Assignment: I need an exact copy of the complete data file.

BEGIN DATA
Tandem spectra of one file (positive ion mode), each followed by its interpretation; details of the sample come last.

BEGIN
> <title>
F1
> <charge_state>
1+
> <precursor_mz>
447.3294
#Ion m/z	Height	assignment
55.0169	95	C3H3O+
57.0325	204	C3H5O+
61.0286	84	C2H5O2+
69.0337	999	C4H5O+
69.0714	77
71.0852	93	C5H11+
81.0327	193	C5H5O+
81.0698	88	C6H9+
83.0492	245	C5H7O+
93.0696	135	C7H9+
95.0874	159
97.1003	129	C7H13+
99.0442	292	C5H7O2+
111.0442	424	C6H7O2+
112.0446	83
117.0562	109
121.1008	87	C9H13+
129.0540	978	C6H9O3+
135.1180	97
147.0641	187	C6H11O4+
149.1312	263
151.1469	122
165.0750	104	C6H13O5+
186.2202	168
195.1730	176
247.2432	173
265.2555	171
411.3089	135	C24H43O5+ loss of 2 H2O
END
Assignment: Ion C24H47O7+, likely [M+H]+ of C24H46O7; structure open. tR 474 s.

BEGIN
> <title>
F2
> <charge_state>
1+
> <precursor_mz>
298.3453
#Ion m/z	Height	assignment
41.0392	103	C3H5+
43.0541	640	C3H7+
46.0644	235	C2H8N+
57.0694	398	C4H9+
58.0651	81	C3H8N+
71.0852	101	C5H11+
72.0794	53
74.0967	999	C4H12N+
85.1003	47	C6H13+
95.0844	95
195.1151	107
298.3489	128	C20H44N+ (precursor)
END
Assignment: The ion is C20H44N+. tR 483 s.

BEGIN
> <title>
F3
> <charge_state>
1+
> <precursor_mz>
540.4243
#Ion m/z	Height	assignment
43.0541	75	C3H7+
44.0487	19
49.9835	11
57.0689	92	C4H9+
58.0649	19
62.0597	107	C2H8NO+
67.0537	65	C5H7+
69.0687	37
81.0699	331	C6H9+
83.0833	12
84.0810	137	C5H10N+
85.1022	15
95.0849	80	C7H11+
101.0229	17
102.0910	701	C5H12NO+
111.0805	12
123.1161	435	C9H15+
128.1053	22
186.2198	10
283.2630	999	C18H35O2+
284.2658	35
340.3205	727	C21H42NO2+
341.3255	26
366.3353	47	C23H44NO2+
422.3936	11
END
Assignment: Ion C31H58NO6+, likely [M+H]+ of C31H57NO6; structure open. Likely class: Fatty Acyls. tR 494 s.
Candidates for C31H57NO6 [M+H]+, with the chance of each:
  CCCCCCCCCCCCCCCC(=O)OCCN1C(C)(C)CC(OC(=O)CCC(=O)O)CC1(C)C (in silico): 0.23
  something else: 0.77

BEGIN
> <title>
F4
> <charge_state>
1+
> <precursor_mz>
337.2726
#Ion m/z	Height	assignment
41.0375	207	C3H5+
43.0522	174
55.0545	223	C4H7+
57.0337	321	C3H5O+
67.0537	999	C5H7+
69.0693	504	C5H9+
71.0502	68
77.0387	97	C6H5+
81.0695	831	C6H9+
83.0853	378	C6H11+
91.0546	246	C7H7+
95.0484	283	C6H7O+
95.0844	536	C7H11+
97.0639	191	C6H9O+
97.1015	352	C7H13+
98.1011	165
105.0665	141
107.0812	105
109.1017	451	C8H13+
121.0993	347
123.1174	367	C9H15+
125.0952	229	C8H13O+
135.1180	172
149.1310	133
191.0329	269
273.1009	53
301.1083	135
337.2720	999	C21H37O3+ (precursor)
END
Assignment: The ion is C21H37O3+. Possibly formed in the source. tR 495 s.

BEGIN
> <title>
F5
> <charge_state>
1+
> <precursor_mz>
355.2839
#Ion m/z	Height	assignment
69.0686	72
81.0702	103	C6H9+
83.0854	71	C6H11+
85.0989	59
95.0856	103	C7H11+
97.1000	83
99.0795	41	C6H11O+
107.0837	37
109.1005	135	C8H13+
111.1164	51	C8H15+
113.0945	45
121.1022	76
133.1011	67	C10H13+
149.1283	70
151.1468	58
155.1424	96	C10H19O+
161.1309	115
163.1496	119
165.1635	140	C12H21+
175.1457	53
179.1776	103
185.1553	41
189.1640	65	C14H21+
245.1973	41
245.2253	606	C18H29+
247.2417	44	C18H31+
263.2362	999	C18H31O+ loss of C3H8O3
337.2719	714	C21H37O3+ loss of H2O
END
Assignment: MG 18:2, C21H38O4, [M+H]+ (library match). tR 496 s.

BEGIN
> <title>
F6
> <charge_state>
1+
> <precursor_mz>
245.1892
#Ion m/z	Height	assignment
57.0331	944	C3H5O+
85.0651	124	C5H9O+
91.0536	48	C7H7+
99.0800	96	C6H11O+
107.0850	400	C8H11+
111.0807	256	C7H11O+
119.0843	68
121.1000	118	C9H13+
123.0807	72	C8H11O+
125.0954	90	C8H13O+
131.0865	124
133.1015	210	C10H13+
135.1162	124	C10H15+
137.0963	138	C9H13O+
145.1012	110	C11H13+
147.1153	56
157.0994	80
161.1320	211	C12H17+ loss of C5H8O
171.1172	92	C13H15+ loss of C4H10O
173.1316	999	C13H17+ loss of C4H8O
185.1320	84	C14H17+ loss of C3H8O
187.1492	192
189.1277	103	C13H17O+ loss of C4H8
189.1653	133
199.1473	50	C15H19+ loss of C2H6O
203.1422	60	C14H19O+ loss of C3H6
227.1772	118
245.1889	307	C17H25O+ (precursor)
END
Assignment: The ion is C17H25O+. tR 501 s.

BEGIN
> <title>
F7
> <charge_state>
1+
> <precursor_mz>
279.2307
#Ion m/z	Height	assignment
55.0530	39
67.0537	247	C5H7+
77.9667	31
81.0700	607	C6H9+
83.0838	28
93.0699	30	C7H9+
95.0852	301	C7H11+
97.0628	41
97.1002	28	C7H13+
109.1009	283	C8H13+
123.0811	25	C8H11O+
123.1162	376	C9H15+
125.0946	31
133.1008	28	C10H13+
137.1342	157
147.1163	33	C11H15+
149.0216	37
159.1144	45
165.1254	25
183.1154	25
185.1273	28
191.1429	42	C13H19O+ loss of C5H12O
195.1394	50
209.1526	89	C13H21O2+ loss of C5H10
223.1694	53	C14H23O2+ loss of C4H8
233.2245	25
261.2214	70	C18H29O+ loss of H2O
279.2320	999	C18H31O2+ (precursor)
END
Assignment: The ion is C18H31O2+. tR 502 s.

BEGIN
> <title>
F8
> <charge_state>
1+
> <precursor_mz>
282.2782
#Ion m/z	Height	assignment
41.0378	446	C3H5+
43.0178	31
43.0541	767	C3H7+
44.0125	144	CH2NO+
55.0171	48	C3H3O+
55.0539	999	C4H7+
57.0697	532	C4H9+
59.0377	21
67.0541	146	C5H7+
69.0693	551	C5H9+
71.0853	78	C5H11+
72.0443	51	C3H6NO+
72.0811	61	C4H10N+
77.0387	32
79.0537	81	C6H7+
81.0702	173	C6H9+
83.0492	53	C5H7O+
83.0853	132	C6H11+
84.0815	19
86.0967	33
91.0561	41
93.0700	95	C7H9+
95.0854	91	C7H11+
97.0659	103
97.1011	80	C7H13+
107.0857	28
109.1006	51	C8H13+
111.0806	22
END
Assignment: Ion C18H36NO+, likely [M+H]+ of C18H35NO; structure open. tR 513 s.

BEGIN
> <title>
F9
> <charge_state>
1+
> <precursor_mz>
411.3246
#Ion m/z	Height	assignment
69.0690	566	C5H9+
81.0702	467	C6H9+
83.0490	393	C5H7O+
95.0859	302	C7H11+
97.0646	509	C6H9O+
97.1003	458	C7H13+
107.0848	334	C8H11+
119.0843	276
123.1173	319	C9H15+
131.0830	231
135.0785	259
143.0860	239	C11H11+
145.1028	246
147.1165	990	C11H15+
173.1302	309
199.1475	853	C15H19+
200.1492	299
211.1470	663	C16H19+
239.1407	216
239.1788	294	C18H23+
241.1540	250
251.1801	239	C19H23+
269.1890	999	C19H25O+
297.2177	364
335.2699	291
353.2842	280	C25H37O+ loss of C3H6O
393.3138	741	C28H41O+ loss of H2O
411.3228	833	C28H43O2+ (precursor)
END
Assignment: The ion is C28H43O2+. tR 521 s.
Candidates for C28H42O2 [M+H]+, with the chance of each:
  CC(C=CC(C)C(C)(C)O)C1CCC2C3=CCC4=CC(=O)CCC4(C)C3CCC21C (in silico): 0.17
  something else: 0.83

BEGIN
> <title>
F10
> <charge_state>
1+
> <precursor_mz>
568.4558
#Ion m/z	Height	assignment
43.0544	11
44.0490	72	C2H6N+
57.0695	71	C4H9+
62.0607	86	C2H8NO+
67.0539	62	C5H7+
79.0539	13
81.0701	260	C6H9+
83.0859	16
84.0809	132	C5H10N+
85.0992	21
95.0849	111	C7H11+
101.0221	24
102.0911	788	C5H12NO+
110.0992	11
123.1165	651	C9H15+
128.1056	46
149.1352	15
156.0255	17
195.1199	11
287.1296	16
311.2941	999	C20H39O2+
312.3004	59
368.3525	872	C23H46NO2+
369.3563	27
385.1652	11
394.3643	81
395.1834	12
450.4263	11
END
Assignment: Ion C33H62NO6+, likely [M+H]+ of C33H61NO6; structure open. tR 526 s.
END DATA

Tandem spectra of one file (positive ion mode), each followed by its interpretation; details of the sample come last.

BEGIN
> <title>
F1
> <charge_state>
1+
> <precursor_mz>
447.3294
#Ion m/z	Height	assignment
55.0169	95	C3H3O+
57.0325	204	C3H5O+
61.0286	84	C2H5O2+
69.0337	999	C4H5O+
69.0714	77
71.0852	93	C5H11+
81.0327	193	C5H5O+
81.0698	88	C6H9+
83.0492	245	C5H7O+
93.0696	135	C7H9+
95.0874	159
97.1003	129	C7H13+
99.0442	292	C5H7O2+
111.0442	424	C6H7O2+
112.0446	83
117.0562	109
121.1008	87	C9H13+
129.0540	978	C6H9O3+
135.1180	97
147.0641	187	C6H11O4+
149.1312	263
151.1469	122
165.0750	104	C6H13O5+
186.2202	168
195.1730	176
247.2432	173
265.2555	171
411.3089	135	C24H43O5+ loss of 2 H2O
END
Assignment: Ion C24H47O7+, likely [M+H]+ of C24H46O7; structure open. tR 474 s.

BEGIN
> <title>
F2
> <charge_state>
1+
> <precursor_mz>
298.3453
#Ion m/z	Height	assignment
41.0392	103	C3H5+
43.0541	640	C3H7+
46.0644	235	C2H8N+
57.0694	398	C4H9+
58.0651	81	C3H8N+
71.0852	101	C5H11+
72.0794	53
74.0967	999	C4H12N+
85.1003	47	C6H13+
95.0844	95
195.1151	107
298.3489	128	C20H44N+ (precursor)
END
Assignment: The ion is C20H44N+. tR 483 s.

BEGIN
> <title>
F3
> <charge_state>
1+
> <precursor_mz>
540.4243
#Ion m/z	Height	assignment
43.0541	75	C3H7+
44.0487	19
49.9835	11
57.0689	92	C4H9+
58.0649	19
62.0597	107	C2H8NO+
67.0537	65	C5H7+
69.0687	37
81.0699	331	C6H9+
83.0833	12
84.0810	137	C5H10N+
85.1022	15
95.0849	80	C7H11+
101.0229	17
102.0910	701	C5H12NO+
111.0805	12
123.1161	435	C9H15+
128.1053	22
186.2198	10
283.2630	999	C18H35O2+
284.2658	35
340.3205	727	C21H42NO2+
341.3255	26
366.3353	47	C23H44NO2+
422.3936	11
END
Assignment: Ion C31H58NO6+, likely [M+H]+ of C31H57NO6; structure open. Likely class: Fatty Acyls. tR 494 s.
Candidates for C31H57NO6 [M+H]+, with the chance of each:
  CCCCCCCCCCCCCCCC(=O)OCCN1C(C)(C)CC(OC(=O)CCC(=O)O)CC1(C)C (in silico): 0.23
  something else: 0.77

BEGIN
> <title>
F4
> <charge_state>
1+
> <precursor_mz>
337.2726
#Ion m/z	Height	assignment
41.0375	207	C3H5+
43.0522	174
55.0545	223	C4H7+
57.0337	321	C3H5O+
67.0537	999	C5H7+
69.0693	504	C5H9+
71.0502	68
77.0387	97	C6H5+
81.0695	831	C6H9+
83.0853	378	C6H11+
91.0546	246	C7H7+
95.0484	283	C6H7O+
95.0844	536	C7H11+
97.0639	191	C6H9O+
97.1015	352	C7H13+
98.1011	165
105.0665	141
107.0812	105
109.1017	451	C8H13+
121.0993	347
123.1174	367	C9H15+
125.0952	229	C8H13O+
135.1180	172
149.1310	133
191.0329	269
273.1009	53
301.1083	135
337.2720	999	C21H37O3+ (precursor)
END
Assignment: The ion is C21H37O3+. Possibly formed in the source. tR 495 s.

BEGIN
> <title>
F5
> <charge_state>
1+
> <precursor_mz>
355.2839
#Ion m/z	Height	assignment
69.0686	72
81.0702	103	C6H9+
83.0854	71	C6H11+
85.0989	59
95.0856	103	C7H11+
97.1000	83
99.0795	41	C6H11O+
107.0837	37
109.1005	135	C8H13+
111.1164	51	C8H15+
113.0945	45
121.1022	76
133.1011	67	C10H13+
149.1283	70
151.1468	58
155.1424	96	C10H19O+
161.1309	115
163.1496	119
165.1635	140	C12H21+
175.1457	53
179.1776	103
185.1553	41
189.1640	65	C14H21+
245.1973	41
245.2253	606	C18H29+
247.2417	44	C18H31+
263.2362	999	C18H31O+ loss of C3H8O3
337.2719	714	C21H37O3+ loss of H2O
END
Assignment: MG 18:2, C21H38O4, [M+H]+ (library match). tR 496 s.

BEGIN
> <title>
F6
> <charge_state>
1+
> <precursor_mz>
245.1892
#Ion m/z	Height	assignment
57.0331	944	C3H5O+
85.0651	124	C5H9O+
91.0536	48	C7H7+
99.0800	96	C6H11O+
107.0850	400	C8H11+
111.0807	256	C7H11O+
119.0843	68
121.1000	118	C9H13+
123.0807	72	C8H11O+
125.0954	90	C8H13O+
131.0865	124
133.1015	210	C10H13+
135.1162	124	C10H15+
137.0963	138	C9H13O+
145.1012	110	C11H13+
147.1153	56
157.0994	80
161.1320	211	C12H17+ loss of C5H8O
171.1172	92	C13H15+ loss of C4H10O
173.1316	999	C13H17+ loss of C4H8O
185.1320	84	C14H17+ loss of C3H8O
187.1492	192
189.1277	103	C13H17O+ loss of C4H8
189.1653	133
199.1473	50	C15H19+ loss of C2H6O
203.1422	60	C14H19O+ loss of C3H6
227.1772	118
245.1889	307	C17H25O+ (precursor)
END
Assignment: The ion is C17H25O+. tR 501 s.

BEGIN
> <title>
F7
> <charge_state>
1+
> <precursor_mz>
279.2307
#Ion m/z	Height	assignment
55.0530	39
67.0537	247	C5H7+
77.9667	31
81.0700	607	C6H9+
83.0838	28
93.0699	30	C7H9+
95.0852	301	C7H11+
97.0628	41
97.1002	28	C7H13+
109.1009	283	C8H13+
123.0811	25	C8H11O+
123.1162	376	C9H15+
125.0946	31
133.1008	28	C10H13+
137.1342	157
147.1163	33	C11H15+
149.0216	37
159.1144	45
165.1254	25
183.1154	25
185.1273	28
191.1429	42	C13H19O+ loss of C5H12O
195.1394	50
209.1526	89	C13H21O2+ loss of C5H10
223.1694	53	C14H23O2+ loss of C4H8
233.2245	25
261.2214	70	C18H29O+ loss of H2O
279.2320	999	C18H31O2+ (precursor)
END
Assignment: The ion is C18H31O2+. tR 502 s.

BEGIN
> <title>
F8
> <charge_state>
1+
> <precursor_mz>
282.2782
#Ion m/z	Height	assignment
41.0378	446	C3H5+
43.0178	31
43.0541	767	C3H7+
44.0125	144	CH2NO+
55.0171	48	C3H3O+
55.0539	999	C4H7+
57.0697	532	C4H9+
59.0377	21
67.0541	146	C5H7+
69.0693	551	C5H9+
71.0853	78	C5H11+
72.0443	51	C3H6NO+
72.0811	61	C4H10N+
77.0387	32
79.0537	81	C6H7+
81.0702	173	C6H9+
83.0492	53	C5H7O+
83.0853	132	C6H11+
84.0815	19
86.0967	33
91.0561	41
93.0700	95	C7H9+
95.0854	91	C7H11+
97.0659	103
97.1011	80	C7H13+
107.0857	28
109.1006	51	C8H13+
111.0806	22
END
Assignment: Ion C18H36NO+, likely [M+H]+ of C18H35NO; structure open. tR 513 s.

BEGIN
> <title>
F9
> <charge_state>
1+
> <precursor_mz>
411.3246
#Ion m/z	Height	assignment
69.0690	566	C5H9+
81.0702	467	C6H9+
83.0490	393	C5H7O+
95.0859	302	C7H11+
97.0646	509	C6H9O+
97.1003	458	C7H13+
107.0848	334	C8H11+
119.0843	276
123.1173	319	C9H15+
131.0830	231
135.0785	259
143.0860	239	C11H11+
145.1028	246
147.1165	990	C11H15+
173.1302	309
199.1475	853	C15H19+
200.1492	299
211.1470	663	C16H19+
239.1407	216
239.1788	294	C18H23+
241.1540	250
251.1801	239	C19H23+
269.1890	999	C19H25O+
297.2177	364
335.2699	291
353.2842	280	C25H37O+ loss of C3H6O
393.3138	741	C28H41O+ loss of H2O
411.3228	833	C28H43O2+ (precursor)
END
Assignment: The ion is C28H43O2+. tR 521 s.
Candidates for C28H42O2 [M+H]+, with the chance of each:
  CC(C=CC(C)C(C)(C)O)C1CCC2C3=CCC4=CC(=O)CCC4(C)C3CCC21C (in silico): 0.17
  something else: 0.83

BEGIN
> <title>
F10
> <charge_state>
1+
> <precursor_mz>
568.4558
#Ion m/z	Height	assignment
43.0544	11
44.0490	72	C2H6N+
57.0695	71	C4H9+
62.0607	86	C2H8NO+
67.0539	62	C5H7+
79.0539	13
81.0701	260	C6H9+
83.0859	16
84.0809	132	C5H10N+
85.0992	21
95.0849	111	C7H11+
101.0221	24
102.0911	788	C5H12NO+
110.0992	11
123.1165	651	C9H15+
128.1056	46
149.1352	15
156.0255	17
195.1199	11
287.1296	16
311.2941	999	C20H39O2+
312.3004	59
368.3525	872	C23H46NO2+
369.3563	27
385.1652	11
394.3643	81
395.1834	12
450.4263	11
END
Assignment: Ion C33H62NO6+, likely [M+H]+ of C33H61NO6; structure open. tR 526 s.